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Business Owner Working

If you are in business for any length of time, you can expect a visit from a Department of Revenue auditor. This is no cause for alarm; taxpayers are audited regularly, and you shouldn't feel that your account is under suspicion for any tax liability. In pursuant to South Dakota law 10-59-5, the South Dakota Department of Revenue reserves the right to conduct audits when the reported sales, use and/or excise tax varies significantly from what is expected. Our parameters are based on industry, location, past reporting and other factors. If you are currently involved with an audit, please contact your local auditor for more detailed information.


Record Retention

In accordance with Administrative Rule 64:06:01:35, if selected for examination, business records supporting your tax liability will be requested by the auditor and must be provided within 60 days of the audit commencement date. All businesses should maintain these records for at least the current month and the previous 36 months. Records that should be retained include:


Gross Receipts

  • Sales and billing invoices
  • General and subsidiary ledgers
  • Cash register tapes - journal tapes, detail tapes, Z tapes, guest checks
  • Bank deposit slips and statements
  • Sales and/or cash receipts journal
  • Contracts


Deductions Support

  • Resale certificates
  • Proof of exemption (exemption certificate or proof of government funds)
  • Bills of lading or other proof of delivery
  • Credit memorandums
  • Bad debts as claimed on federal income tax returns


Use Tax

  • Purchase Invoices
  • Cash Disbursement Journal or Check Register
  • Fixed Assets Schedule
  • Inventory withdrawal records
  • Depreciation Schedules


What To Do if Your Business is Selected

If your business is selected for an examination, you will receive a Notice of Intent to Audit at least 30 days before the commencement of the audit. Once the notice is received, all records should be procured for the return periods on the notice of intent. Unlicensed businesses and businesses convicted of tax fraud are not limited to a three-year look back and may be audited from the start of their business forward. Anyone who fails or refuses to exhibit the records and books required to the Department of Revenue for examination could be found guilty of a Class 1 misdemeanor.


Appealing an Audit

If you believe your assessment is based on a mistake of fact or an error of law, a hearing may be requested in writing 60 days from the date of the Certificate of Assessment. See the Audit Tax Facts (PDF) to learn more.


Have a Question About Your Audit?

If you have received a notice of intent, are currently involved with an audit and have a question please contact your auditor or their supervisor.  

Business Owner Meeting with Advisor

Office Office Phone Audit Supervisor
Aberdeen (605) 626-2218 Brian Hertel
Mitchell (605) 995-8080 Doug Nelson
Pierre (605) 773-3311 Doug Nelson (Mitchell Office)
Rapid City (605) 394-2332 Rob Sheffield
Sioux Falls (605) 367-5800 Dan Webster
Watertown (605) 882-5188 Brian Hertel (Aberdeen Office)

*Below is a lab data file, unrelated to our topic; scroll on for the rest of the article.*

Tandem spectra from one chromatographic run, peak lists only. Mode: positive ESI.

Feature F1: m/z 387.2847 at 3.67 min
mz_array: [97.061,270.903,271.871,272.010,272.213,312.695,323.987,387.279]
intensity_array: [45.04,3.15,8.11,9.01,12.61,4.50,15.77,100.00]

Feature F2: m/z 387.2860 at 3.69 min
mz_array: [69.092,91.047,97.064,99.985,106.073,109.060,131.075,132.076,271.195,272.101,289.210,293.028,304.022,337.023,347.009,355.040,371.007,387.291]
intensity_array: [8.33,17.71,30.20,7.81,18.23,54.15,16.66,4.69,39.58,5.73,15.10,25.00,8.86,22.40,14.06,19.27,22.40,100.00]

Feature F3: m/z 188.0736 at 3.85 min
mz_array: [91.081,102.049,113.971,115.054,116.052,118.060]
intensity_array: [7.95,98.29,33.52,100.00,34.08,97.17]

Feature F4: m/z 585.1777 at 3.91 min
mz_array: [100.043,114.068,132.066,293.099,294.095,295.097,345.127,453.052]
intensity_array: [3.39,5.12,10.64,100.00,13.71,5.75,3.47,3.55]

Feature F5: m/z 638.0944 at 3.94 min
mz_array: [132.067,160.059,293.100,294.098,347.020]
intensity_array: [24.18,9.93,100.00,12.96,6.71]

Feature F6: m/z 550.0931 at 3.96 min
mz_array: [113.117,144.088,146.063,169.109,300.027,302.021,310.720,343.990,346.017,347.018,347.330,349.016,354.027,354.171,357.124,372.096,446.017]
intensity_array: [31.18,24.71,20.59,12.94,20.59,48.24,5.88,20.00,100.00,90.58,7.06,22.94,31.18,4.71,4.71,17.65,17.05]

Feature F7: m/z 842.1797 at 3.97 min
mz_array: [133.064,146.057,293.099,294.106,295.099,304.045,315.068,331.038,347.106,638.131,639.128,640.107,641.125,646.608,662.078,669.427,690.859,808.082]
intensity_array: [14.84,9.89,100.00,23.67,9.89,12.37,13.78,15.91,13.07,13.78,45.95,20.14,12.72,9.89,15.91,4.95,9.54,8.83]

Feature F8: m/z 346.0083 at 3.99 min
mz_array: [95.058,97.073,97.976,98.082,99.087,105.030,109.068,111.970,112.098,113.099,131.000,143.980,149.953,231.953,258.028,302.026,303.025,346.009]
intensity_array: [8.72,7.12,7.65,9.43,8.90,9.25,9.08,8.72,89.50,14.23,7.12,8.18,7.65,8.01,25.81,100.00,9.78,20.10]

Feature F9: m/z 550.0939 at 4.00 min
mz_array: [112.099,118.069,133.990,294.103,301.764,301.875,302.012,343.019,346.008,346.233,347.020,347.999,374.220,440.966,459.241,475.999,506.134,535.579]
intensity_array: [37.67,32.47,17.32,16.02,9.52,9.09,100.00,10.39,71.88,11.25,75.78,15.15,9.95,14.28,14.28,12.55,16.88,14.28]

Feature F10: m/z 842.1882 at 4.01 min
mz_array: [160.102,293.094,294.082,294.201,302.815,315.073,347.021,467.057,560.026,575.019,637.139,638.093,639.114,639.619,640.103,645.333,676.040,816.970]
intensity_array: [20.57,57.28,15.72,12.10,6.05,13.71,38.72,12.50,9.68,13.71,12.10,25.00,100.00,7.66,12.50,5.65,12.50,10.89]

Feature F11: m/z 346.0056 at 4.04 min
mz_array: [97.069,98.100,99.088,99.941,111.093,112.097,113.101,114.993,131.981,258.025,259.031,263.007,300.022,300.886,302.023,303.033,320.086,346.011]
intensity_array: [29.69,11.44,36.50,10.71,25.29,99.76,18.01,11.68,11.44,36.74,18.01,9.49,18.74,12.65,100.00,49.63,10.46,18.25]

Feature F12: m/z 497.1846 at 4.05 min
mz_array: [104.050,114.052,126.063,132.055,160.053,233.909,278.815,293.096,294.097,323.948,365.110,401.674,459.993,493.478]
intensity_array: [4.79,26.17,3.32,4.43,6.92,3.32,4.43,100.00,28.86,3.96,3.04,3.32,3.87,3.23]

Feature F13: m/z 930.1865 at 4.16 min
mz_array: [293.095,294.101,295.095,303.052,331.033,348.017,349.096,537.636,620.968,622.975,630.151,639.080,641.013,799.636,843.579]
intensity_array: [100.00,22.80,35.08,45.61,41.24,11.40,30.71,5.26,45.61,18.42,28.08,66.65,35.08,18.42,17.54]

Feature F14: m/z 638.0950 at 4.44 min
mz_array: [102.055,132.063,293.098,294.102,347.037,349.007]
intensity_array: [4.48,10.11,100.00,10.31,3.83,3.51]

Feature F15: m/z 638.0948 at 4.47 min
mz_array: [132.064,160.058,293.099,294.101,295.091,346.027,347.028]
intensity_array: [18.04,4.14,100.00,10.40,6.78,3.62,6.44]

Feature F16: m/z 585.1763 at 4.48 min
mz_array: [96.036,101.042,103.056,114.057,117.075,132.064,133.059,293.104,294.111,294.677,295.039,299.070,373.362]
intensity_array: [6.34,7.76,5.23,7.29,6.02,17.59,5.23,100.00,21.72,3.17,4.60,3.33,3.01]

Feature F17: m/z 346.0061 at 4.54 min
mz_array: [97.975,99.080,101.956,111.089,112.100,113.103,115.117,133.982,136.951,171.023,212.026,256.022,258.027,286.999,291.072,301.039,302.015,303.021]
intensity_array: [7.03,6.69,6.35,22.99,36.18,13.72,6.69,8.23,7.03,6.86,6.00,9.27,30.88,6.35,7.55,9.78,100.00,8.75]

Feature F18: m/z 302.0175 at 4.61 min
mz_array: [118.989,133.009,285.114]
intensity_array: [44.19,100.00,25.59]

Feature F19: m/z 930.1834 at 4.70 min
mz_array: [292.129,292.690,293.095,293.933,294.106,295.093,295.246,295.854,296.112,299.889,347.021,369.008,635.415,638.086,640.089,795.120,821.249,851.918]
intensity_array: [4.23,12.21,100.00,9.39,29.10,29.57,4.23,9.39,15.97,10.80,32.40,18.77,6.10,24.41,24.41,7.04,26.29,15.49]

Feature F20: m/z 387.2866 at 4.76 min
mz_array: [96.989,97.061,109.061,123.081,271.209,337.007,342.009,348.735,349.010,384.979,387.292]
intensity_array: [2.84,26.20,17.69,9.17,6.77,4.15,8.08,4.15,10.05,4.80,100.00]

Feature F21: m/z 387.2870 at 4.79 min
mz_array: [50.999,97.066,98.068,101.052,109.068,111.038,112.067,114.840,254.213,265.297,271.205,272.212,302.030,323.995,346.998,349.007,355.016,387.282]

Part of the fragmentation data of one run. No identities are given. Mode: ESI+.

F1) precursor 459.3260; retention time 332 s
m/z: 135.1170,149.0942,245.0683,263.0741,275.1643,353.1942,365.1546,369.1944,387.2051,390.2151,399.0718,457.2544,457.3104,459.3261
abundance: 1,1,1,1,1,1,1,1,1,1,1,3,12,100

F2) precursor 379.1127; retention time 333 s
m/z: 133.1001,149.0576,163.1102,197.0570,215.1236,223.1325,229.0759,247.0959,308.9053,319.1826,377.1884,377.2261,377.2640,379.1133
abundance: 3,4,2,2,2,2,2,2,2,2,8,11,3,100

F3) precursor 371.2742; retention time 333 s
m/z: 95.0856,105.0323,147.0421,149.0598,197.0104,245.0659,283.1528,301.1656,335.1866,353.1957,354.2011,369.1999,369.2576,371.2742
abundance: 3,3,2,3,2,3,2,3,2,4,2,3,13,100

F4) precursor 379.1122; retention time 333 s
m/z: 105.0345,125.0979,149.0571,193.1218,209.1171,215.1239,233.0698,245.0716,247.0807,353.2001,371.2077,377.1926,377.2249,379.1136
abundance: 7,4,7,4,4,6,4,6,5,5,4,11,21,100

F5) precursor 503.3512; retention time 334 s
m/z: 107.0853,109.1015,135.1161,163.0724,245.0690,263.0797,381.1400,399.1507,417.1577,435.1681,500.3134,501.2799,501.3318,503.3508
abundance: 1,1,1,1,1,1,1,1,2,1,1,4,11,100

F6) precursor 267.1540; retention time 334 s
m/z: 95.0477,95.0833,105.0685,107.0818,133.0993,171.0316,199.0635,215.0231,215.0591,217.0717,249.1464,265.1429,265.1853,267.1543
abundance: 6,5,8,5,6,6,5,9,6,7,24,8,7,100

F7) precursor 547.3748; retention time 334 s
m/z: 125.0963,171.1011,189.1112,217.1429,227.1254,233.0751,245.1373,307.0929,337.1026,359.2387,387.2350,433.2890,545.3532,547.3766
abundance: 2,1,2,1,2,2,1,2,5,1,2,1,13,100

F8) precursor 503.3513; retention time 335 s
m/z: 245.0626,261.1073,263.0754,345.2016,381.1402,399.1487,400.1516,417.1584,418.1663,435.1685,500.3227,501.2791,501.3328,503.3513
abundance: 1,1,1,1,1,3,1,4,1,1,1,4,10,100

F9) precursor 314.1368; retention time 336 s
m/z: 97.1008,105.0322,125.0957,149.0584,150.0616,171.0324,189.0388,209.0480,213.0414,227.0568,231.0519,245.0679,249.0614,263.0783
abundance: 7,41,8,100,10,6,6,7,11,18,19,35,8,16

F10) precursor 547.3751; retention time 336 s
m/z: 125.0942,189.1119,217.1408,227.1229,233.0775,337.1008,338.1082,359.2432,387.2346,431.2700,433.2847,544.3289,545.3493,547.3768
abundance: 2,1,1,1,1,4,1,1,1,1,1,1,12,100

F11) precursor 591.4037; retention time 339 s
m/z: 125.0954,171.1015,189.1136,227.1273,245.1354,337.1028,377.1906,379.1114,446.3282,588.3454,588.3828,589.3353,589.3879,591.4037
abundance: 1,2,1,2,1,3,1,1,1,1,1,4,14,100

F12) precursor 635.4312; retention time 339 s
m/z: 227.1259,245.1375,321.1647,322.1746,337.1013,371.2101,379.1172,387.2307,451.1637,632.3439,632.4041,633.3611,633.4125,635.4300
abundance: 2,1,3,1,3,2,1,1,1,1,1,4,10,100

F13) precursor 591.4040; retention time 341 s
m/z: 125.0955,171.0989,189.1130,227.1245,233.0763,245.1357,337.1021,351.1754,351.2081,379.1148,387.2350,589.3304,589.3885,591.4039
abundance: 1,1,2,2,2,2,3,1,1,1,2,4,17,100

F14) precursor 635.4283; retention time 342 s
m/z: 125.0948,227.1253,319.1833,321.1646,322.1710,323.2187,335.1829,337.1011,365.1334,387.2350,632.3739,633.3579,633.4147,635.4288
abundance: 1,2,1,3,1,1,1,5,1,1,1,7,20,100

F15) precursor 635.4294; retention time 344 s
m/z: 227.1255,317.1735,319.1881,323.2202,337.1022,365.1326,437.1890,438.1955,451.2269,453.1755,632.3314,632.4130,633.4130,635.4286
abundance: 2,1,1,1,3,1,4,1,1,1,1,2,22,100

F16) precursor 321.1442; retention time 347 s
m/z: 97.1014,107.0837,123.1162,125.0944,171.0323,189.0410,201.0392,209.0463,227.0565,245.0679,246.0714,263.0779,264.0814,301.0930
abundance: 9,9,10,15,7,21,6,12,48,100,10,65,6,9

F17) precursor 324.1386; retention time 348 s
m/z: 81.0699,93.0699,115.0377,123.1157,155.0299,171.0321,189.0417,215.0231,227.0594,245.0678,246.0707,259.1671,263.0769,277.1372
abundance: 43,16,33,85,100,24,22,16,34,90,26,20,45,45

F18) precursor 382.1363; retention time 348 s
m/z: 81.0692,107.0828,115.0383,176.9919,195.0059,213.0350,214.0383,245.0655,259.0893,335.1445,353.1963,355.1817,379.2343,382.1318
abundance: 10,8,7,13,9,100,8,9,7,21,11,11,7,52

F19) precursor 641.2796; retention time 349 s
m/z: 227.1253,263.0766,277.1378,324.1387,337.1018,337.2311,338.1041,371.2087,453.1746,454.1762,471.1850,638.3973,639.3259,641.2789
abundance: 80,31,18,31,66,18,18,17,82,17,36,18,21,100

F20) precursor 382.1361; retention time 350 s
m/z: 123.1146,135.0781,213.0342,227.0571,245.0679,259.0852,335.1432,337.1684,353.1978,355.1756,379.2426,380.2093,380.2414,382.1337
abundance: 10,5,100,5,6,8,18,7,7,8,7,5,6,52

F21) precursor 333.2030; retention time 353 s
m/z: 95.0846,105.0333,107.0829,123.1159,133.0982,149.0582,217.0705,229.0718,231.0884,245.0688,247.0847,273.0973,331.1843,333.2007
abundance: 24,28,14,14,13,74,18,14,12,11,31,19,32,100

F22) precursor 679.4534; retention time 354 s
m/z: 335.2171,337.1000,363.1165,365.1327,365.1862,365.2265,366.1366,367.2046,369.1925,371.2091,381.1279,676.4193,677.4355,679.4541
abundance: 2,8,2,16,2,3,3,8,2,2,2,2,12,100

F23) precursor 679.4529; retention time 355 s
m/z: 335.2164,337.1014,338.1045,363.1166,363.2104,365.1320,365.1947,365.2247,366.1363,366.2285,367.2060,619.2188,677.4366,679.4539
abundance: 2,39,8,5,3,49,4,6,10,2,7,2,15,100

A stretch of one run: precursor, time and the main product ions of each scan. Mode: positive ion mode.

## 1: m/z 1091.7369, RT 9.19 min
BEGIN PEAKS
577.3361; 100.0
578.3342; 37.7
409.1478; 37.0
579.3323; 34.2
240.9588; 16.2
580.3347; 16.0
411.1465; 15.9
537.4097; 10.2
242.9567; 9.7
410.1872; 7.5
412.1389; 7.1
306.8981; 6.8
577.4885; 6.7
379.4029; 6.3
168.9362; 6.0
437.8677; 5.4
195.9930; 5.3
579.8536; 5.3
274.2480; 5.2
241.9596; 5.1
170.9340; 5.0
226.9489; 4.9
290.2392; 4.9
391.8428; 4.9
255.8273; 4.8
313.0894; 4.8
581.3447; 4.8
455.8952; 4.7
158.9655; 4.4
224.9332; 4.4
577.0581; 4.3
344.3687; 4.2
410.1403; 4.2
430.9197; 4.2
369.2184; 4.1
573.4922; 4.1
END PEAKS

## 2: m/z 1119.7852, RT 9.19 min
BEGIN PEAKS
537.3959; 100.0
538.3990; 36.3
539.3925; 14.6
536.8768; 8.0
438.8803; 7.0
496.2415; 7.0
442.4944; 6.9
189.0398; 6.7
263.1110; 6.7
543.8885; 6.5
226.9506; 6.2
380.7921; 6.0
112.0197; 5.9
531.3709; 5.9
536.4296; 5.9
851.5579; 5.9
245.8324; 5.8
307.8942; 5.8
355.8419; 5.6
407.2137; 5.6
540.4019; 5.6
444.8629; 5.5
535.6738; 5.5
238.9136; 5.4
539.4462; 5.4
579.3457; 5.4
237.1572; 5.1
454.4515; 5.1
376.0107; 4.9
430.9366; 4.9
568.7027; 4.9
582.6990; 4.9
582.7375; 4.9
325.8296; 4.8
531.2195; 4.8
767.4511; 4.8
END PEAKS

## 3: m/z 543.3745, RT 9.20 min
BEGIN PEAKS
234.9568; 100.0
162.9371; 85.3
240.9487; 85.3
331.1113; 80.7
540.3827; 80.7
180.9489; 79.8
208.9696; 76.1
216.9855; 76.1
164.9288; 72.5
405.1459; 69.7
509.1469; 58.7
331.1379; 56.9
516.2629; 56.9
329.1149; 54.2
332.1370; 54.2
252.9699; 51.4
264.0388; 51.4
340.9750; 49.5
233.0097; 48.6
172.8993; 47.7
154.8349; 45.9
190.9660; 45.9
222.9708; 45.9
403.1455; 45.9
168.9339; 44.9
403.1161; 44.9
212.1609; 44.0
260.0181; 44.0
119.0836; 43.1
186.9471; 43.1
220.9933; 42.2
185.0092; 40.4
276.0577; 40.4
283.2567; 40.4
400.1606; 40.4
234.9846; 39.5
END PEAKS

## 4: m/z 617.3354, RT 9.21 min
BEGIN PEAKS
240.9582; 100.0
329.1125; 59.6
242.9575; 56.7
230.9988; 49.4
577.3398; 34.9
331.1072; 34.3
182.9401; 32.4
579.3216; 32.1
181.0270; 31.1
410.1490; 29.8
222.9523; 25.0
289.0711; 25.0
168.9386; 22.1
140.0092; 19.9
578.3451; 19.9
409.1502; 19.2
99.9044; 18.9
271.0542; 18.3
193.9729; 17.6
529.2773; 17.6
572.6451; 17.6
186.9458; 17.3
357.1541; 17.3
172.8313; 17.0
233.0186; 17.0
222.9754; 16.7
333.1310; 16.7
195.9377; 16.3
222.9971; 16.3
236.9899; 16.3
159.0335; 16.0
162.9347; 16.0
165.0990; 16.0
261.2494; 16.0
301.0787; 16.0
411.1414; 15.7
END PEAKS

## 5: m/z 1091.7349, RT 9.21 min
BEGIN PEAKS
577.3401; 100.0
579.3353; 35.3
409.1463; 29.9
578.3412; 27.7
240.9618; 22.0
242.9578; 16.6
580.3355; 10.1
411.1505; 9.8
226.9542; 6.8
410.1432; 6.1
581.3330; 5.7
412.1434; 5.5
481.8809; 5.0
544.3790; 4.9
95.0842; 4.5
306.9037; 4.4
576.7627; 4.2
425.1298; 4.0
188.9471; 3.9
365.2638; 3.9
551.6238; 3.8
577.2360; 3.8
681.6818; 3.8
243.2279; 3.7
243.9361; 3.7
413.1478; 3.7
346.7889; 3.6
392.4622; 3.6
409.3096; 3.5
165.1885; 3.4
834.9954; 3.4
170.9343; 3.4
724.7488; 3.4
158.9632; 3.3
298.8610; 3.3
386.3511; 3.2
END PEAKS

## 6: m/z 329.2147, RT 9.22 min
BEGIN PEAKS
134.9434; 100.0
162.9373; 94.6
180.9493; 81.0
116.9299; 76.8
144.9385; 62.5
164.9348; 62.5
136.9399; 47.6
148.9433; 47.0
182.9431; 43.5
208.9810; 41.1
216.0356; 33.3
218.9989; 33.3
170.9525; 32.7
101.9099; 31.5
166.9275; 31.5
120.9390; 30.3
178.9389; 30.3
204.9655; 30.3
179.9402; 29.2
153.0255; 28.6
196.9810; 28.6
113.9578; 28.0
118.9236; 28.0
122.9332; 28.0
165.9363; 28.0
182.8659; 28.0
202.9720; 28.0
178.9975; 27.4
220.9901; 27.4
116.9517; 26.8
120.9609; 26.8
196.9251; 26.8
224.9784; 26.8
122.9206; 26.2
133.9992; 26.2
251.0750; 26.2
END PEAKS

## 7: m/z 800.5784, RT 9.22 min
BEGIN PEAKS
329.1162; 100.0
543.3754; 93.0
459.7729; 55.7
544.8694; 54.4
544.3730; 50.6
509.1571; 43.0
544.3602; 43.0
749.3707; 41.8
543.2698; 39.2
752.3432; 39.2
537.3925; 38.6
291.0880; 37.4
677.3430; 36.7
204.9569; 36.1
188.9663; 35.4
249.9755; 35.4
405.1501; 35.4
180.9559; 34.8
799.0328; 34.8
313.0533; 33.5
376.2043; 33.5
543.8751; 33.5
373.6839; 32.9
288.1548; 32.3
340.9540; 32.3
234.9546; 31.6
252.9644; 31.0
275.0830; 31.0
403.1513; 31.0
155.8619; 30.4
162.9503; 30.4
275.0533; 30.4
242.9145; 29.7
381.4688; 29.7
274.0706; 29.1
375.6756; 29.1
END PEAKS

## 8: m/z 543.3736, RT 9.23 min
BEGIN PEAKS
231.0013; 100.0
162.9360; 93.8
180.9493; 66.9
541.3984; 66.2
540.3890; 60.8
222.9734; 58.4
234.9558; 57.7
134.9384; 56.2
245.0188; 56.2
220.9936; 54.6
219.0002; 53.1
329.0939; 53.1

Yankton (605) 668-2939 Doug Nelson (Mitchell Office)


Interest & Penalty

Interest is assessed anytime the tax obligation is under paid. It is assessed at a rate of 1% per month or partial month, the tax obligation remains outstanding. If the failure to pay the tax was with the intent to avoid or delay the payment of tax, a rate of 1.5% per month will be assessed. A penalty of 10% of the tax will be assessed on errors related to any return that was not filed with 30 days of the return due date.


Common Errors Found in Audits

Based on our experience, the following is a breakdown of the most common errors found during audits.


Common Sales Tax Errors

  1. Under-reporting of sales tax due to poor record keeping.
  2. Exempting sales to taxable customers such as churches and 501(c)3 entities.
  3. Municipal tax (PDF) and Municipal Gross Receipts Tax (MGRT) reporting errors.
  4. Not having valid exemption certificates (PDF) on file.
  5. Sales tax charged on construction services subject to excise tax.


Common Use Tax Errors

  1. Not remitting use tax (PDF) on untaxed goods and services purchased/used.
  2. Not remitting use tax on items taken from inventory and used personally or in your business.
  3. Not remitting use tax on owner-furnished materials (OFM).
  4. Not remitting use tax on equipment brought in from out of state.
  5. Use tax overpaid in error on purchases of services subject to excise tax.
  6. Not retaining invoices for purchases made on a credit card 


Common Excise Tax Errors

  1. Not remitting excise tax on owner-furnished materials (OFM).
  2. Not reporting excise tax on work performed for Local, State or Federal Gov’t agencies.
  3. Excise tax charged on construction services subject to sales tax.
  4. Not including the  excise tax invoiced and collected in reported gross receipts which you can learn more about in the Contractor's Excise Tax Guide (PDF).
  5. Under-reporting of excise tax due to poor record keeping. See the following Contractor's Excise Tax Facts:


Common Fuel Tax Errors

  1. Errors in reporting due to poor record keeping.
  2. Not keeping the nine required items on trip sheets. (IFTA/IRP)
  3. Not using bill of lading as main source document. (Ex. should not substitute invoice, etc.) (Supplier)
  4. Not including non-taxable exports on returns. (Importer/Exporter/Supplier)
  5. Incorrect reporting of product authorizations – a product authorization must occur before the rack and bill of lading must reflect the new supplier.

Online Forms

Email and Fax Authorization Form (PDF)